If you are involved in an excavation project, selecting the right shoring system is of utmost importance. Several types of shoring systems are available, each serving its unique purpose. Deciding which works best for your job depends on various factors, such as soil conditions and the size/depth required for your excavation. To help you choose the optimal option for your specific requirements, we will discuss the various types of shoring systems and how they work.
Shoring in excavation is a process that involves constructing temporary or permanent supports for the sides of an excavation to help stabilize it during construction and provide access for workers. Depending on the excavation’s depth, soil type, and purpose, it can involve anything from installing wooden braces to large steel wall structures. Shoring helps protect against cave-ins, which can occur when the soil around the excavation is not adequately supported, and it also helps provide safe access for workers.
In addition to preventing cave-ins, shoring also helps keep soil from rolling into the excavation and provides additional support for heavy machinery that might be used in the excavation. Shoring is a critical part of any excavation project and must be carefully planned and executed to ensure a safe and successful outcome.
Different Types Of Shoring Systems
Shoring is part of a support system for trench faces. It is used to prevent the movement of soil, underground utilities, roadways, and foundations. Shoring or shielding is used when the location or depth of the cut makes sloping back to the maximum allowable slope impractical. Shoring consists of posts, struts, and sheeting. There are two types of shoring: timber and aluminium hydraulic.
1. Hydraulic Shoring
Hydraulic shoring is a pre-fabricated strut and/or wale system made from aluminium or steel. Hydraulic shoring provides a critical safety advantage over timber shoring because workers do NOT have to enter the trench to install or remove hydraulic shoring.
Other advantages of most hydraulic systems include the following:
- Light enough to be installed by one worker
- Gauge-regulated to ensure even distribution of pressure along the trench line
- Can have their trench faces “pre-loaded” to use the soil’s natural cohesion to prevent movement
- Can be adapted easily to various trench depths and widths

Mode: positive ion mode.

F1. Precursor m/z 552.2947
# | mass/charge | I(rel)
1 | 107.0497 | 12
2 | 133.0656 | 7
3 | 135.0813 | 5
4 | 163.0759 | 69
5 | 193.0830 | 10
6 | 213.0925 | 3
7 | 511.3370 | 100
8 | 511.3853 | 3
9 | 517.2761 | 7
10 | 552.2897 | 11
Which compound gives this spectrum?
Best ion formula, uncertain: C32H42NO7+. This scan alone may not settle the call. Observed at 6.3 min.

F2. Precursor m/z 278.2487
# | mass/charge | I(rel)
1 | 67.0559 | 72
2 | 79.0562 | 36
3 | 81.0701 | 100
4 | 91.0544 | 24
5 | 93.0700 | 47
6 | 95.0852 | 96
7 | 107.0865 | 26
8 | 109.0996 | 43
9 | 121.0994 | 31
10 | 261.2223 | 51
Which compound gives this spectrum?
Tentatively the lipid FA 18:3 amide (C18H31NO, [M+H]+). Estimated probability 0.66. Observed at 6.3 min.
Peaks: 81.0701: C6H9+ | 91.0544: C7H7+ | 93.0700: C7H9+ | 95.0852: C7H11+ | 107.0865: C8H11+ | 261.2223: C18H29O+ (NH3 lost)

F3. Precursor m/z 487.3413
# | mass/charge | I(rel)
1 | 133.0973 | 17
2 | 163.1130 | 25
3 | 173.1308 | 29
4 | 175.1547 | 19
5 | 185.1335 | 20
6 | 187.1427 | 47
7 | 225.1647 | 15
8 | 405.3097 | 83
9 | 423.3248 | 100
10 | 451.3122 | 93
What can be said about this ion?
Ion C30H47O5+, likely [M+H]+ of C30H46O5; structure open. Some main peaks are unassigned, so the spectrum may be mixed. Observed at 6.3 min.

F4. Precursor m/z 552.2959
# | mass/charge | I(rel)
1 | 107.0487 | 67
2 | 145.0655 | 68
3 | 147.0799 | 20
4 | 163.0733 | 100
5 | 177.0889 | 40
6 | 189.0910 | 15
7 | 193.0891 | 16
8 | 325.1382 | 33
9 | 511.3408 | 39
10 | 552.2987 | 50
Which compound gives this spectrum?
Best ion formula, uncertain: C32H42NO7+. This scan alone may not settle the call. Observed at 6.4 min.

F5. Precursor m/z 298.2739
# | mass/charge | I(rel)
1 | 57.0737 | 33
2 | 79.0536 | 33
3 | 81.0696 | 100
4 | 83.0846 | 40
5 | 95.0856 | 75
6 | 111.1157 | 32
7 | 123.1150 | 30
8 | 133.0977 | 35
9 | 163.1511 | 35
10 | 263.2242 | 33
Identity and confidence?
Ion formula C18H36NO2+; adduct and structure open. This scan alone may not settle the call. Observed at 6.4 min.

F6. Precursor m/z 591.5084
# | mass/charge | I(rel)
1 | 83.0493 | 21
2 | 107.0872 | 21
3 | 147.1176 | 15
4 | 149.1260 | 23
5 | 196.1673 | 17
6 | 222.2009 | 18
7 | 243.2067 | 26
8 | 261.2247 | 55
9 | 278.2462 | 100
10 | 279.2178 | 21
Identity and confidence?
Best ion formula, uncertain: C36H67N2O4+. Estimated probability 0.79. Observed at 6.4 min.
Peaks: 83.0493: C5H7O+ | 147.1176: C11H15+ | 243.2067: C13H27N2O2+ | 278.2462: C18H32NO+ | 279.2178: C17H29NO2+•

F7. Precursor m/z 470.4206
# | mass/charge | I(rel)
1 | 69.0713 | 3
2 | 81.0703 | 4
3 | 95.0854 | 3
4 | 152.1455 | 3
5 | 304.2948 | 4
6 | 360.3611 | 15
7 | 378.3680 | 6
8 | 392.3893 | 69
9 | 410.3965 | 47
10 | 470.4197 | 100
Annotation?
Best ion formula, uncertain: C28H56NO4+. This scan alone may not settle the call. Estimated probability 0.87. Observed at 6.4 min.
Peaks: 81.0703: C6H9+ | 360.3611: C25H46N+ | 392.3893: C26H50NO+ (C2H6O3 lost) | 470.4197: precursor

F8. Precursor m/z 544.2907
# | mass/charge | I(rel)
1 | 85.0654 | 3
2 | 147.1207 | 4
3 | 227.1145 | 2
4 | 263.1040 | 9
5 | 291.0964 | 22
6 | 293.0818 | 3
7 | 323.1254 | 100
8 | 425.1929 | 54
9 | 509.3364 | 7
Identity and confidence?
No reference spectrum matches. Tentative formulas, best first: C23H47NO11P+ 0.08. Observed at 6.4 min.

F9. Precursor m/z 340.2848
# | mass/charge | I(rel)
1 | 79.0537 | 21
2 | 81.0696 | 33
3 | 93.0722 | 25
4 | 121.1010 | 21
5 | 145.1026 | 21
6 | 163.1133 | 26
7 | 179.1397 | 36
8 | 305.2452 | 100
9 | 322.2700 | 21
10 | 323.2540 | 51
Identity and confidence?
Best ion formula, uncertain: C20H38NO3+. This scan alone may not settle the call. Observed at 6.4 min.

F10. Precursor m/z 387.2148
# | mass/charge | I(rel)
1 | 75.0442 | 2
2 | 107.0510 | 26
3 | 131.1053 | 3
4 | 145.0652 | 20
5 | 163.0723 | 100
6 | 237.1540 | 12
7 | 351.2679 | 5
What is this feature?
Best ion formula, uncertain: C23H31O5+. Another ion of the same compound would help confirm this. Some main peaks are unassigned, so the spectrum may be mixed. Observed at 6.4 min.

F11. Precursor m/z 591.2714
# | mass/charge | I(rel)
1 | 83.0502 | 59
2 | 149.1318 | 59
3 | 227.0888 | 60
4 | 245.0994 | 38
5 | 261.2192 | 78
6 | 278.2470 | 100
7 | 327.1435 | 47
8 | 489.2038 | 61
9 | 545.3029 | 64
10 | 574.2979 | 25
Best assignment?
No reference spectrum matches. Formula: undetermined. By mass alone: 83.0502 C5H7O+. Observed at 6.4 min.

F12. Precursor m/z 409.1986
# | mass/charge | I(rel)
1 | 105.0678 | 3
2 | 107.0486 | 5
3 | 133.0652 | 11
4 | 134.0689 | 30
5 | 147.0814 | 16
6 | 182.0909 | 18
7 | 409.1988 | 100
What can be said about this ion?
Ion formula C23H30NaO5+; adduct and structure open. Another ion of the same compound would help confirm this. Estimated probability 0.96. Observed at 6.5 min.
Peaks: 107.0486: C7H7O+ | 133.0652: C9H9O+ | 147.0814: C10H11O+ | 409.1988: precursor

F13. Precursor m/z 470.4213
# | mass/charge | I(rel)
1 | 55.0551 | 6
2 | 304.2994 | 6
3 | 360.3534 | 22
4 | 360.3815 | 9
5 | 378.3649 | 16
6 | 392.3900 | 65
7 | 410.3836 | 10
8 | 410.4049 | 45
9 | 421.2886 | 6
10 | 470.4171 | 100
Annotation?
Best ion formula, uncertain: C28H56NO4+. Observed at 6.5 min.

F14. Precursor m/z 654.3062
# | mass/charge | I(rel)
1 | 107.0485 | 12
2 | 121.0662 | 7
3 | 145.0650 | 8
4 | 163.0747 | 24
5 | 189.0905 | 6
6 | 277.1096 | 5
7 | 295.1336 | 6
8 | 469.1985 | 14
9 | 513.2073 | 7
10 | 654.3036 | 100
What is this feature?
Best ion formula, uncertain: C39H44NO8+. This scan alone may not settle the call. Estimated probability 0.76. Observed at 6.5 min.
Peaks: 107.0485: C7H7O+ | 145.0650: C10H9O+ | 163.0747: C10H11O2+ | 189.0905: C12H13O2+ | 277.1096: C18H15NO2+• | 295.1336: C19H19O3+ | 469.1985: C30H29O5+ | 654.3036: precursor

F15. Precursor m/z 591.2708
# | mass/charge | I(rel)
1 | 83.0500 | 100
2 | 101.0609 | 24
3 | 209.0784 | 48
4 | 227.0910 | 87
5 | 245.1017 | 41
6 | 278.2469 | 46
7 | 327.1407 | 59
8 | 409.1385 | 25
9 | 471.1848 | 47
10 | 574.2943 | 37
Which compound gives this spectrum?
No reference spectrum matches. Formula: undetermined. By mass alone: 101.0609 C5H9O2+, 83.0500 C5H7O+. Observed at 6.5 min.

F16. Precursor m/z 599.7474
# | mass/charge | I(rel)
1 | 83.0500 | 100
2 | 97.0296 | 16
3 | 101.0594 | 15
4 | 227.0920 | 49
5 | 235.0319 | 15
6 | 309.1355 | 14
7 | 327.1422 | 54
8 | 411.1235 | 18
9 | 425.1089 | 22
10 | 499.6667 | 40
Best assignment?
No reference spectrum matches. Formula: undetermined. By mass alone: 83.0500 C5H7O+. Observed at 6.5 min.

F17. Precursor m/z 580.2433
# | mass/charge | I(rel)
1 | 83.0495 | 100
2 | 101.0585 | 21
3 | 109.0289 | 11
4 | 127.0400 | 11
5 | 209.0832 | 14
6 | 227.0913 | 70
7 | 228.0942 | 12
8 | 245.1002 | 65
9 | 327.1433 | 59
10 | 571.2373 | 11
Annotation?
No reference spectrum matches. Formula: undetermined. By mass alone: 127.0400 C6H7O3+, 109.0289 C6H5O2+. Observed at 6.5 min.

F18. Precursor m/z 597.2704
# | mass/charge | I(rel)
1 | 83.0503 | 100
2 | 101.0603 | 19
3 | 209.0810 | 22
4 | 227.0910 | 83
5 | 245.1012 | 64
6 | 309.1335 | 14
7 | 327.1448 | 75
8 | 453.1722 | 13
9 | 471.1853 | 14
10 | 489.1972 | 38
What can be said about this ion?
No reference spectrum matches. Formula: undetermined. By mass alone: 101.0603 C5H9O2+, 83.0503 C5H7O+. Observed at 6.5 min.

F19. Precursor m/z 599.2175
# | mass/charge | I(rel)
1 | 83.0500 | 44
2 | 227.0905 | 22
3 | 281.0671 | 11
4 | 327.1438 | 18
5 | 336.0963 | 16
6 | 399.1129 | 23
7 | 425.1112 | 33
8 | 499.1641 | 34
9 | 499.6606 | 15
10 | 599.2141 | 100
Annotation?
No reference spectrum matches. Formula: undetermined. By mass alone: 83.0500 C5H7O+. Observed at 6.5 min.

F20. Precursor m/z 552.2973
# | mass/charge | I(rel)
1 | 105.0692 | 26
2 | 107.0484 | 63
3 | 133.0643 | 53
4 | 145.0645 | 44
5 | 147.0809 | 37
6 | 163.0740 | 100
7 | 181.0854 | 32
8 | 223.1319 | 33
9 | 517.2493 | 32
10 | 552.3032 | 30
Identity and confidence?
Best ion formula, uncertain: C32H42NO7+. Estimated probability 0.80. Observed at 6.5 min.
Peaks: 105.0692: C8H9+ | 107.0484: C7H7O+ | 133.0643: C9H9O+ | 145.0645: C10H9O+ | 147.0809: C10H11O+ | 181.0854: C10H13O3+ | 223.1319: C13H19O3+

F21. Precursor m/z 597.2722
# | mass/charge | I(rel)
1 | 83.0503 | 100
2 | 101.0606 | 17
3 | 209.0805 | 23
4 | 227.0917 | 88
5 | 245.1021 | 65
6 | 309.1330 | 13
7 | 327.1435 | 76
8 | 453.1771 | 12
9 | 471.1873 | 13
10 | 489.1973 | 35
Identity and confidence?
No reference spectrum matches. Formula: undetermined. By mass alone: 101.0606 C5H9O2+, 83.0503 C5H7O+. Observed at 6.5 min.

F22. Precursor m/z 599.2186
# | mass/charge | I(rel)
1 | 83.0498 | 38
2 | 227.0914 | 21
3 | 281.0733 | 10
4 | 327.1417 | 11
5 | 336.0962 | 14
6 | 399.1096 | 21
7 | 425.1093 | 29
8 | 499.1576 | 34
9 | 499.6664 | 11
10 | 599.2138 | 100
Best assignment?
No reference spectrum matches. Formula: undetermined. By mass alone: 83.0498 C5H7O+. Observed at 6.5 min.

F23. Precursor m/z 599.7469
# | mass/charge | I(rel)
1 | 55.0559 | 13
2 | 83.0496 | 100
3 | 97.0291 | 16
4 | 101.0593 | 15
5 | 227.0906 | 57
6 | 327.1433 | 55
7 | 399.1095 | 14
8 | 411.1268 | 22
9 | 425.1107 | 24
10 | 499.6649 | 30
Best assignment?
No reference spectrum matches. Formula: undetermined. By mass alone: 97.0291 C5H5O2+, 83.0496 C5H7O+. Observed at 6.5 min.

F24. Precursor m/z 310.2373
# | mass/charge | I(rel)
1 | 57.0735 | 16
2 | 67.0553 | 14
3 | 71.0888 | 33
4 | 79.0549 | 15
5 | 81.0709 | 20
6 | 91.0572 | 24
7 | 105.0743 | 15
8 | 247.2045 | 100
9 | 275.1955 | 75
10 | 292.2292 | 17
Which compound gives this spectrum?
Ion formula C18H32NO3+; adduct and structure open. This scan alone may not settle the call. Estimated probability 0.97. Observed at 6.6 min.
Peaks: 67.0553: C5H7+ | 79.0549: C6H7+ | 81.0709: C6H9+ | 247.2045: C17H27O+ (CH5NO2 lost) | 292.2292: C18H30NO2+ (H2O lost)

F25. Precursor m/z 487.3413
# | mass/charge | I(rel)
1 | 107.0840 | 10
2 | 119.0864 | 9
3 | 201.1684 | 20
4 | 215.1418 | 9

All shoring should be installed from the top down and removed from the bottom up. Hydraulic shoring should be checked at least once per shift for leaking hoses and/or cylinders, broken connections, cracked nipples, bent bases, and other damaged or defective parts.
2. Pneumatic Shoring
Pneumatic shoring works like hydraulic shoring. The primary difference is that pneumatic shoring uses air pressure instead of hydraulic pressure. However, when using pneumatic shoring, you must have an air compressor on site. Air shoring involves using compressed air instead of hydraulic fluid to expand the trench jacks into position.
Using the air type of system, pins are put in place to lock the jacks when a desired level of stability is achieved. To remove this trenching system, air is injected into the jacks to extend them. This allows the pin to be removed. These types of jacks are popular since they are cleaner than hydraulic jacks, and there isn’t a danger of leaking fluids or other lubrication.
Other Protective Systems
As mentioned earlier, when a trench is excavated, employees who work in the area must be protected from cave-ins. Therefore, the contractor should consider excavating a wider area than the minimum. When this is done, it provides a more comfortable working environment for your employees in the trench. This extra working area may provide a way for workers to escape an unexpected crisis, such as falling objects or debris.
Contractors should also reduce risk by limiting the number of workers in the trench at all times. The only workers allowed in the trench should be those absolutely needed to perform the task. As the trench is backfilled, the braces and planks can be removed to be used at another site. If installed and removed correctly, vertical planks and trench braces may be used several times!